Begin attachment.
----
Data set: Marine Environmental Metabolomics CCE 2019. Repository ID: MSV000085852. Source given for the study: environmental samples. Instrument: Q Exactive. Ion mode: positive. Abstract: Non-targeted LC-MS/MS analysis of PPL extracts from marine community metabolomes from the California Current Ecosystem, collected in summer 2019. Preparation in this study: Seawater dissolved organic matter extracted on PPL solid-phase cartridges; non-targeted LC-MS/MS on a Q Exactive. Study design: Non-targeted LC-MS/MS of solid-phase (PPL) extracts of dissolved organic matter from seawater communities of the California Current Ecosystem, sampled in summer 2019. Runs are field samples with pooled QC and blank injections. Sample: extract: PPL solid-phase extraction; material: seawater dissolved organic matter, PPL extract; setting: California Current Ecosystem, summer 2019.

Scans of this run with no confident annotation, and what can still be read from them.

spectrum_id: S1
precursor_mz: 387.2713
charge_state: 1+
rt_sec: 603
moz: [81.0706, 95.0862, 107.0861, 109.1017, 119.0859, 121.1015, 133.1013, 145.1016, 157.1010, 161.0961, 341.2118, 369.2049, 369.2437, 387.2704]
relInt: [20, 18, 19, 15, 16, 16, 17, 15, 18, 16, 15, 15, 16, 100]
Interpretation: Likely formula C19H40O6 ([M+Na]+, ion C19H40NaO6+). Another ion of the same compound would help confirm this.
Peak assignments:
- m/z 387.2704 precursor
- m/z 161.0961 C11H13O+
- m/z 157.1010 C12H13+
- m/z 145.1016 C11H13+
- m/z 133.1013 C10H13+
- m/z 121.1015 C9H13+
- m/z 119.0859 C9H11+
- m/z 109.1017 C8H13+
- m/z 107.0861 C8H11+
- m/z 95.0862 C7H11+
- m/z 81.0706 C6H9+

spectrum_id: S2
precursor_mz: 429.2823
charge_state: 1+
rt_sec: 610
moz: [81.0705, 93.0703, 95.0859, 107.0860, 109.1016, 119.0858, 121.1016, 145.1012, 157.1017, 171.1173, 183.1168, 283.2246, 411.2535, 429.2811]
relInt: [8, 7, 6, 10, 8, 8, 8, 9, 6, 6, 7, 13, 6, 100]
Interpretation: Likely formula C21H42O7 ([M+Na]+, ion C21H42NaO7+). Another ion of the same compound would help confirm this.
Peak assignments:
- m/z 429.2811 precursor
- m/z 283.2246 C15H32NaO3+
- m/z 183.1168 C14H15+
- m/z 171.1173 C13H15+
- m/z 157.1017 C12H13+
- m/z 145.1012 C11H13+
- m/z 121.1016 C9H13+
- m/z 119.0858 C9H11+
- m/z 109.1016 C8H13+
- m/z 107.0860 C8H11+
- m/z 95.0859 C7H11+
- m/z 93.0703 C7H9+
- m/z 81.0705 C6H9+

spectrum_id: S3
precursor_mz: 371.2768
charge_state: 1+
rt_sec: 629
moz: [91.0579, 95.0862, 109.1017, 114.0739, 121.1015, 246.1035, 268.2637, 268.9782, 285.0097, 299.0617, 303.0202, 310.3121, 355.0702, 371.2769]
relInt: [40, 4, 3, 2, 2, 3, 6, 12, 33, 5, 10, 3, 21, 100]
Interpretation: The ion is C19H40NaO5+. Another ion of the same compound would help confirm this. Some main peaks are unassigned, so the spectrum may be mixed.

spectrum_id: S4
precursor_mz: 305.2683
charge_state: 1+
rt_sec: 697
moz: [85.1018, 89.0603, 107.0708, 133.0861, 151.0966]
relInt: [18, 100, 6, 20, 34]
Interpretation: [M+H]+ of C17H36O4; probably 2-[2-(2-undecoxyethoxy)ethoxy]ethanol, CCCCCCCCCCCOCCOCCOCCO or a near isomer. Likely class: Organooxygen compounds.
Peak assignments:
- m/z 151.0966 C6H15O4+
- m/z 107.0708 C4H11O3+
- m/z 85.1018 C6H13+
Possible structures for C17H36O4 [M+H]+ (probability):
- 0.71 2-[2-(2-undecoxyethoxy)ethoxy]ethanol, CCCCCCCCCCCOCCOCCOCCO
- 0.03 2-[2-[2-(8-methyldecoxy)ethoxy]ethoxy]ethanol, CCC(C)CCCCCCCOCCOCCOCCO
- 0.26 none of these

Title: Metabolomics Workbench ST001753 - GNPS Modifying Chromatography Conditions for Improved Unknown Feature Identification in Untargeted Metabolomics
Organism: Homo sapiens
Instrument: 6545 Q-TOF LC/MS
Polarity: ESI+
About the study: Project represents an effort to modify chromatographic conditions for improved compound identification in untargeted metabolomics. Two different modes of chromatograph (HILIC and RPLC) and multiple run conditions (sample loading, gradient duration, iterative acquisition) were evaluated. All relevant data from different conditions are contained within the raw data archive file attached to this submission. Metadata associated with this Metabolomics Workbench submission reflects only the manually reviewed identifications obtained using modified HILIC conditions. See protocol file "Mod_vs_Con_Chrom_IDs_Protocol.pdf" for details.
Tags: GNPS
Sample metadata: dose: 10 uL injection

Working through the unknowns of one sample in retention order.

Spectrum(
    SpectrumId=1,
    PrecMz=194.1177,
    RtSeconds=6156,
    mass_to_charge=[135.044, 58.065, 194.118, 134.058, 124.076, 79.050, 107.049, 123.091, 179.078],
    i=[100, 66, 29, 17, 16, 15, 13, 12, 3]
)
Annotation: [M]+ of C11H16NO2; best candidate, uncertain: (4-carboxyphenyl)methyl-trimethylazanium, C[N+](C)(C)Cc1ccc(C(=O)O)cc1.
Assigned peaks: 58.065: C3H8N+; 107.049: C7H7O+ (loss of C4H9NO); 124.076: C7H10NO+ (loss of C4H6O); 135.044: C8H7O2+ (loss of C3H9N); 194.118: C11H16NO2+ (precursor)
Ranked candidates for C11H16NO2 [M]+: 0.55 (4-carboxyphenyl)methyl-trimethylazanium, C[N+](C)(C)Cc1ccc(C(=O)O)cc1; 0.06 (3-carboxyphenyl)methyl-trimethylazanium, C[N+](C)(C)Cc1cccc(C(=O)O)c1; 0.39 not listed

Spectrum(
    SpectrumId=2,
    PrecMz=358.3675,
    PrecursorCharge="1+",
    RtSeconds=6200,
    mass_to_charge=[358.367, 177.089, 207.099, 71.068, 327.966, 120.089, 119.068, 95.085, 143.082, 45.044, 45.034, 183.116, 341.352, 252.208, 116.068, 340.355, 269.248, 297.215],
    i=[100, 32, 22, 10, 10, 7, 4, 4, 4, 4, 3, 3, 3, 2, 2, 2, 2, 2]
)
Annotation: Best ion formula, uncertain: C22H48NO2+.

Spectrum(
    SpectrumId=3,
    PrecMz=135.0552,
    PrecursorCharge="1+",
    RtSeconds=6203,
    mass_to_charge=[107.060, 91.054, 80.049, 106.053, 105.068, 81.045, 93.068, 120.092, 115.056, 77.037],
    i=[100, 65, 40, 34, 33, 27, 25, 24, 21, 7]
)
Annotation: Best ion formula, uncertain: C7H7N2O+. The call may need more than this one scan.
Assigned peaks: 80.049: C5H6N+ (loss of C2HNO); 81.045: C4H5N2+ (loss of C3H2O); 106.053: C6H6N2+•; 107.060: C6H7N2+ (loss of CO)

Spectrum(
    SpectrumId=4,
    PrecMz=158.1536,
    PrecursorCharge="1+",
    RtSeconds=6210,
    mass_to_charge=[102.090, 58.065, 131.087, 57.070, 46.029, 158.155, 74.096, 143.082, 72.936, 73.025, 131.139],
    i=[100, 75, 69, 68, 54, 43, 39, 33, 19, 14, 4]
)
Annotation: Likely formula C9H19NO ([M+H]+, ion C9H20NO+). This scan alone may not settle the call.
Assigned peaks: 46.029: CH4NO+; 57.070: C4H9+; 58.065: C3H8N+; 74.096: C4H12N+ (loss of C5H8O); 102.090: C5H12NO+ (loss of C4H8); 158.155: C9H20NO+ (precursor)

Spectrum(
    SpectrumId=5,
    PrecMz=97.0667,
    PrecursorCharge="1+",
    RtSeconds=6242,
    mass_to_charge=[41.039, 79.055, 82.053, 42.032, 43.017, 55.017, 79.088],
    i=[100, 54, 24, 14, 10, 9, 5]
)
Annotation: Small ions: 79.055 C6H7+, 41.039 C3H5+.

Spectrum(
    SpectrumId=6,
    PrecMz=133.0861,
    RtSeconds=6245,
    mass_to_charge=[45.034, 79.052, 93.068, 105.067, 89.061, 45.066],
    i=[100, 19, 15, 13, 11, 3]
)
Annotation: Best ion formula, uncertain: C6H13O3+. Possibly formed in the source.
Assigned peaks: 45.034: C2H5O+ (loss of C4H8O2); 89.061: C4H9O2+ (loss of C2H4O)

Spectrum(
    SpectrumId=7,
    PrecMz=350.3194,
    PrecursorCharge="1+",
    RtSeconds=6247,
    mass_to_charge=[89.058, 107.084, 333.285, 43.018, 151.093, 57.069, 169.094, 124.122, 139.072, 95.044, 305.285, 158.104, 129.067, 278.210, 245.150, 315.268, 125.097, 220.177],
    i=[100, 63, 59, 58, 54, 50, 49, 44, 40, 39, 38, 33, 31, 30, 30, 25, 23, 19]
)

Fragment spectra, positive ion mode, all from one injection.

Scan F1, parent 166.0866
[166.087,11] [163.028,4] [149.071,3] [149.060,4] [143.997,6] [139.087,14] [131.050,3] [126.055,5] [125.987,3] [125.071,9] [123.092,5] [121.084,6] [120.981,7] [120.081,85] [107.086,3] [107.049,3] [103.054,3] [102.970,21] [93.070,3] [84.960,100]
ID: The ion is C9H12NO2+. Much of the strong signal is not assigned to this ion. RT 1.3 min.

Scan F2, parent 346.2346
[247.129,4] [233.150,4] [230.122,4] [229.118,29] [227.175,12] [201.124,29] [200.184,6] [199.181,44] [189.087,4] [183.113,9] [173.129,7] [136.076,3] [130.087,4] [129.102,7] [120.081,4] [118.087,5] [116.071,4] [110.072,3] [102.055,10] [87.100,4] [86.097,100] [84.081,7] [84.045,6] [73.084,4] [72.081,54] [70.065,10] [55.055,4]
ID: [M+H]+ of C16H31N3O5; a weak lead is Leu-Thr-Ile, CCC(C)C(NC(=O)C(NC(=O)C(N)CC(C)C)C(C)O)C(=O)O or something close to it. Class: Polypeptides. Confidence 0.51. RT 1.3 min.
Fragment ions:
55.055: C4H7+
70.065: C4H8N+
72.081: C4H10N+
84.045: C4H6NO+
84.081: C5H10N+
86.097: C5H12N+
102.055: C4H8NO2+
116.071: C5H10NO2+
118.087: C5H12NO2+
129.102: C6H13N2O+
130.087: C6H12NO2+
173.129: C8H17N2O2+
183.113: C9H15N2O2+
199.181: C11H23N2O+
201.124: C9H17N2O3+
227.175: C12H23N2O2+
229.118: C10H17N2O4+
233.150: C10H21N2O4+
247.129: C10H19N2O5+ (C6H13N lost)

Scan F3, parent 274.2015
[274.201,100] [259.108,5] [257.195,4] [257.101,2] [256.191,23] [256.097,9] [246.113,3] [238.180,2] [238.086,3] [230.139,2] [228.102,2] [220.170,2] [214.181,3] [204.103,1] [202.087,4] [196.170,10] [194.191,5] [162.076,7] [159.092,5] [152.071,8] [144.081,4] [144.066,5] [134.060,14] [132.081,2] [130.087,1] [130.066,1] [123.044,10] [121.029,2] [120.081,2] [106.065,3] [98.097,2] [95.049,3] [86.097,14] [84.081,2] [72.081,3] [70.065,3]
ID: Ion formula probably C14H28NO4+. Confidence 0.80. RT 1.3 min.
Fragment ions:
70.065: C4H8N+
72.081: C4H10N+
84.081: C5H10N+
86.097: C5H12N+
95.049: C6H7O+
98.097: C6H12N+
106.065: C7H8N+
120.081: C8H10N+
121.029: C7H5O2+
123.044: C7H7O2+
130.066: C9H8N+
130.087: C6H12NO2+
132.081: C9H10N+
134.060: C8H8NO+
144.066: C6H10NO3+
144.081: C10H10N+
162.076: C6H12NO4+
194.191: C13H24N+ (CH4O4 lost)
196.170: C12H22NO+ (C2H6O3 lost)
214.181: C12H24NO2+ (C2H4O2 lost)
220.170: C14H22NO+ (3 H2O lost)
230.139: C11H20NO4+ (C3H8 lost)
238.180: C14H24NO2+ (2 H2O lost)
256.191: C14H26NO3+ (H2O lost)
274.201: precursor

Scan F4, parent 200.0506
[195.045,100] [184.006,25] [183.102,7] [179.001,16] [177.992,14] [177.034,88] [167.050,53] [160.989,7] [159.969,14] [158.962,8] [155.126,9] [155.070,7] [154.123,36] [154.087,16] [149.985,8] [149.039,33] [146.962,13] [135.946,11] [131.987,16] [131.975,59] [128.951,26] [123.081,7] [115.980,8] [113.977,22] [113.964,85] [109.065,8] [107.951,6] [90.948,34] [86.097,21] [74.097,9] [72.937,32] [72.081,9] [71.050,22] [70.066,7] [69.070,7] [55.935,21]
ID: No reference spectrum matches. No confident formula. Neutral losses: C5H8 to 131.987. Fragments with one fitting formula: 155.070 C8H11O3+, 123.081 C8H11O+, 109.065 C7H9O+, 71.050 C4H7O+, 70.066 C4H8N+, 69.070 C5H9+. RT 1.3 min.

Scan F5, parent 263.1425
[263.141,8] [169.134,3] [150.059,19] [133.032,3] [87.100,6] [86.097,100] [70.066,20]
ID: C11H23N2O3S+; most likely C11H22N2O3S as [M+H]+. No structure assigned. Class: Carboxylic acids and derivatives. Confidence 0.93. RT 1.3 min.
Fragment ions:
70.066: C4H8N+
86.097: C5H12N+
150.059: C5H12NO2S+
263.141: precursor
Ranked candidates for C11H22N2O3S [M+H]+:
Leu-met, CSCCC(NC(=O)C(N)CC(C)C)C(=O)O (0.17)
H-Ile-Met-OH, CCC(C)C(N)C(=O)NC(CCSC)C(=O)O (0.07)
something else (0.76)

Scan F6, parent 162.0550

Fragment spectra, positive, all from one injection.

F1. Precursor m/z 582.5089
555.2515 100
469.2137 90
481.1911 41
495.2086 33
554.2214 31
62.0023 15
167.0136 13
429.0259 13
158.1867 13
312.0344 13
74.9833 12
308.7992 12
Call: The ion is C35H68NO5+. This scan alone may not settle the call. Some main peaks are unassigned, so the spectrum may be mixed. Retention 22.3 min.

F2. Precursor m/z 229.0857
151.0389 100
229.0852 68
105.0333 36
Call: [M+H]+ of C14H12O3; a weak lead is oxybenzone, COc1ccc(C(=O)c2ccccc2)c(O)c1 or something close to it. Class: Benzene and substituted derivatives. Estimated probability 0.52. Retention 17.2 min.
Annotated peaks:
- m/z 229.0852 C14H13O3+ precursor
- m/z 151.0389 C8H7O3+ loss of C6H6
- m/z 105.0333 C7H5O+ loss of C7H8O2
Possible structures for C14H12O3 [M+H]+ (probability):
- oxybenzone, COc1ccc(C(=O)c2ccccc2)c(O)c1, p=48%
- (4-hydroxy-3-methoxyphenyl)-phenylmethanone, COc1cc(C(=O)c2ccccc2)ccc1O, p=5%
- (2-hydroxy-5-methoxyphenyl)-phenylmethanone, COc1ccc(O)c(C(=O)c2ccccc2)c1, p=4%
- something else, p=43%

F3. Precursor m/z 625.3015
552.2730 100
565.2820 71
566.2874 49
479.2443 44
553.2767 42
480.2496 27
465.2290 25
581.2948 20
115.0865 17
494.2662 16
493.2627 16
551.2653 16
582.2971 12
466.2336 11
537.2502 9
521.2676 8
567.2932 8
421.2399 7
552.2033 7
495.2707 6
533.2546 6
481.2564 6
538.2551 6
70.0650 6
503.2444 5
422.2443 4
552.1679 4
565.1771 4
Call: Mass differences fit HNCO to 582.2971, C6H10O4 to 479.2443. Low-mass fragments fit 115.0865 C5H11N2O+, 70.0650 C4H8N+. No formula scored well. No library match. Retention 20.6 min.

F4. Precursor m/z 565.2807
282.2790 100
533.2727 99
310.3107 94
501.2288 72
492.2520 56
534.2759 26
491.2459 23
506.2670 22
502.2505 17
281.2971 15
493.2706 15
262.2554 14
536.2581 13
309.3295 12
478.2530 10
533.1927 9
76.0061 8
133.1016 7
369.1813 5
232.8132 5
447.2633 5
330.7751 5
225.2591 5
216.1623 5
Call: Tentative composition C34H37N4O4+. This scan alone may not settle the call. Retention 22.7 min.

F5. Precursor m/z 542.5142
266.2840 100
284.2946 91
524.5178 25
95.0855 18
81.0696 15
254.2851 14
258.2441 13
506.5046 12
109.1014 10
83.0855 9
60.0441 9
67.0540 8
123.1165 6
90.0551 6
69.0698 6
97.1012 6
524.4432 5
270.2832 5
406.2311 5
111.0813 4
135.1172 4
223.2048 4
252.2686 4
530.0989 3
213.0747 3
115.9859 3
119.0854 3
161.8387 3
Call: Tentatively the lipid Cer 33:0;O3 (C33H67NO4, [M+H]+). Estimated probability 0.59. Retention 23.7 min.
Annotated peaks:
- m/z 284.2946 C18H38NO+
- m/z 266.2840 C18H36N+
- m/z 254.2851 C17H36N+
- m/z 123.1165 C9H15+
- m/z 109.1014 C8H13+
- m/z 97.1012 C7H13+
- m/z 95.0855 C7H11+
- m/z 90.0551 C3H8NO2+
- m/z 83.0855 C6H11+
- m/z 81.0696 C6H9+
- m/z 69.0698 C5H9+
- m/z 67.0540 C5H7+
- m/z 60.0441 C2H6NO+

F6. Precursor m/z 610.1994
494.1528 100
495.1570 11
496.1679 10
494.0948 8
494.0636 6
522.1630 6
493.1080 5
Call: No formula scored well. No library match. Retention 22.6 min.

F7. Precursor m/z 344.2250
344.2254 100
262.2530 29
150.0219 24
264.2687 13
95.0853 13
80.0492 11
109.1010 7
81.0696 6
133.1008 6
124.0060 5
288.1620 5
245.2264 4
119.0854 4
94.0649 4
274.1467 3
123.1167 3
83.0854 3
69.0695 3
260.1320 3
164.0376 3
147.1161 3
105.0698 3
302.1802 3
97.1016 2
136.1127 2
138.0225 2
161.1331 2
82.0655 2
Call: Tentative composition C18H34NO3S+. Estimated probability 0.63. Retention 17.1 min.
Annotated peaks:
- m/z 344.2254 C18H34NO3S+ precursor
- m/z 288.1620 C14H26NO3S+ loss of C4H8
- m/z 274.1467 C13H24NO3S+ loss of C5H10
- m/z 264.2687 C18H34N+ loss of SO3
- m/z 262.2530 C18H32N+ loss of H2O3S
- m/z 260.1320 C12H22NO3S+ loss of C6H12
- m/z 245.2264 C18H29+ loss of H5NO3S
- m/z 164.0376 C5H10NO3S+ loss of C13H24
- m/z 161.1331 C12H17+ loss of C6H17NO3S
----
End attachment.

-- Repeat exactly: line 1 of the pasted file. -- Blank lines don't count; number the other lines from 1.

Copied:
Data set: Marine Environmental Metabolomics CCE 2019. Repository ID: MSV000085852. Source given for the study: environmental samples. Instrument: Q Exactive. Ion mode: positive. Abstract: Non-targeted LC-MS/MS analysis of PPL extracts from marine community metabolomes from the California Current Ecosystem, collected in summer 2019. Preparation in this study: Seawater dissolved organic matter extracted on PPL solid-phase cartridges; non-targeted LC-MS/MS on a Q Exactive. Study design: Non-targeted LC-MS/MS of solid-phase (PPL) extracts of dissolved organic matter from seawater communities of the California Current Ecosystem, sampled in summer 2019. Runs are field samples with pooled QC and blank injections. Sample: extract: PPL solid-phase extraction; material: seawater dissolved organic matter, PPL extract; setting: California Current Ecosystem, summer 2019.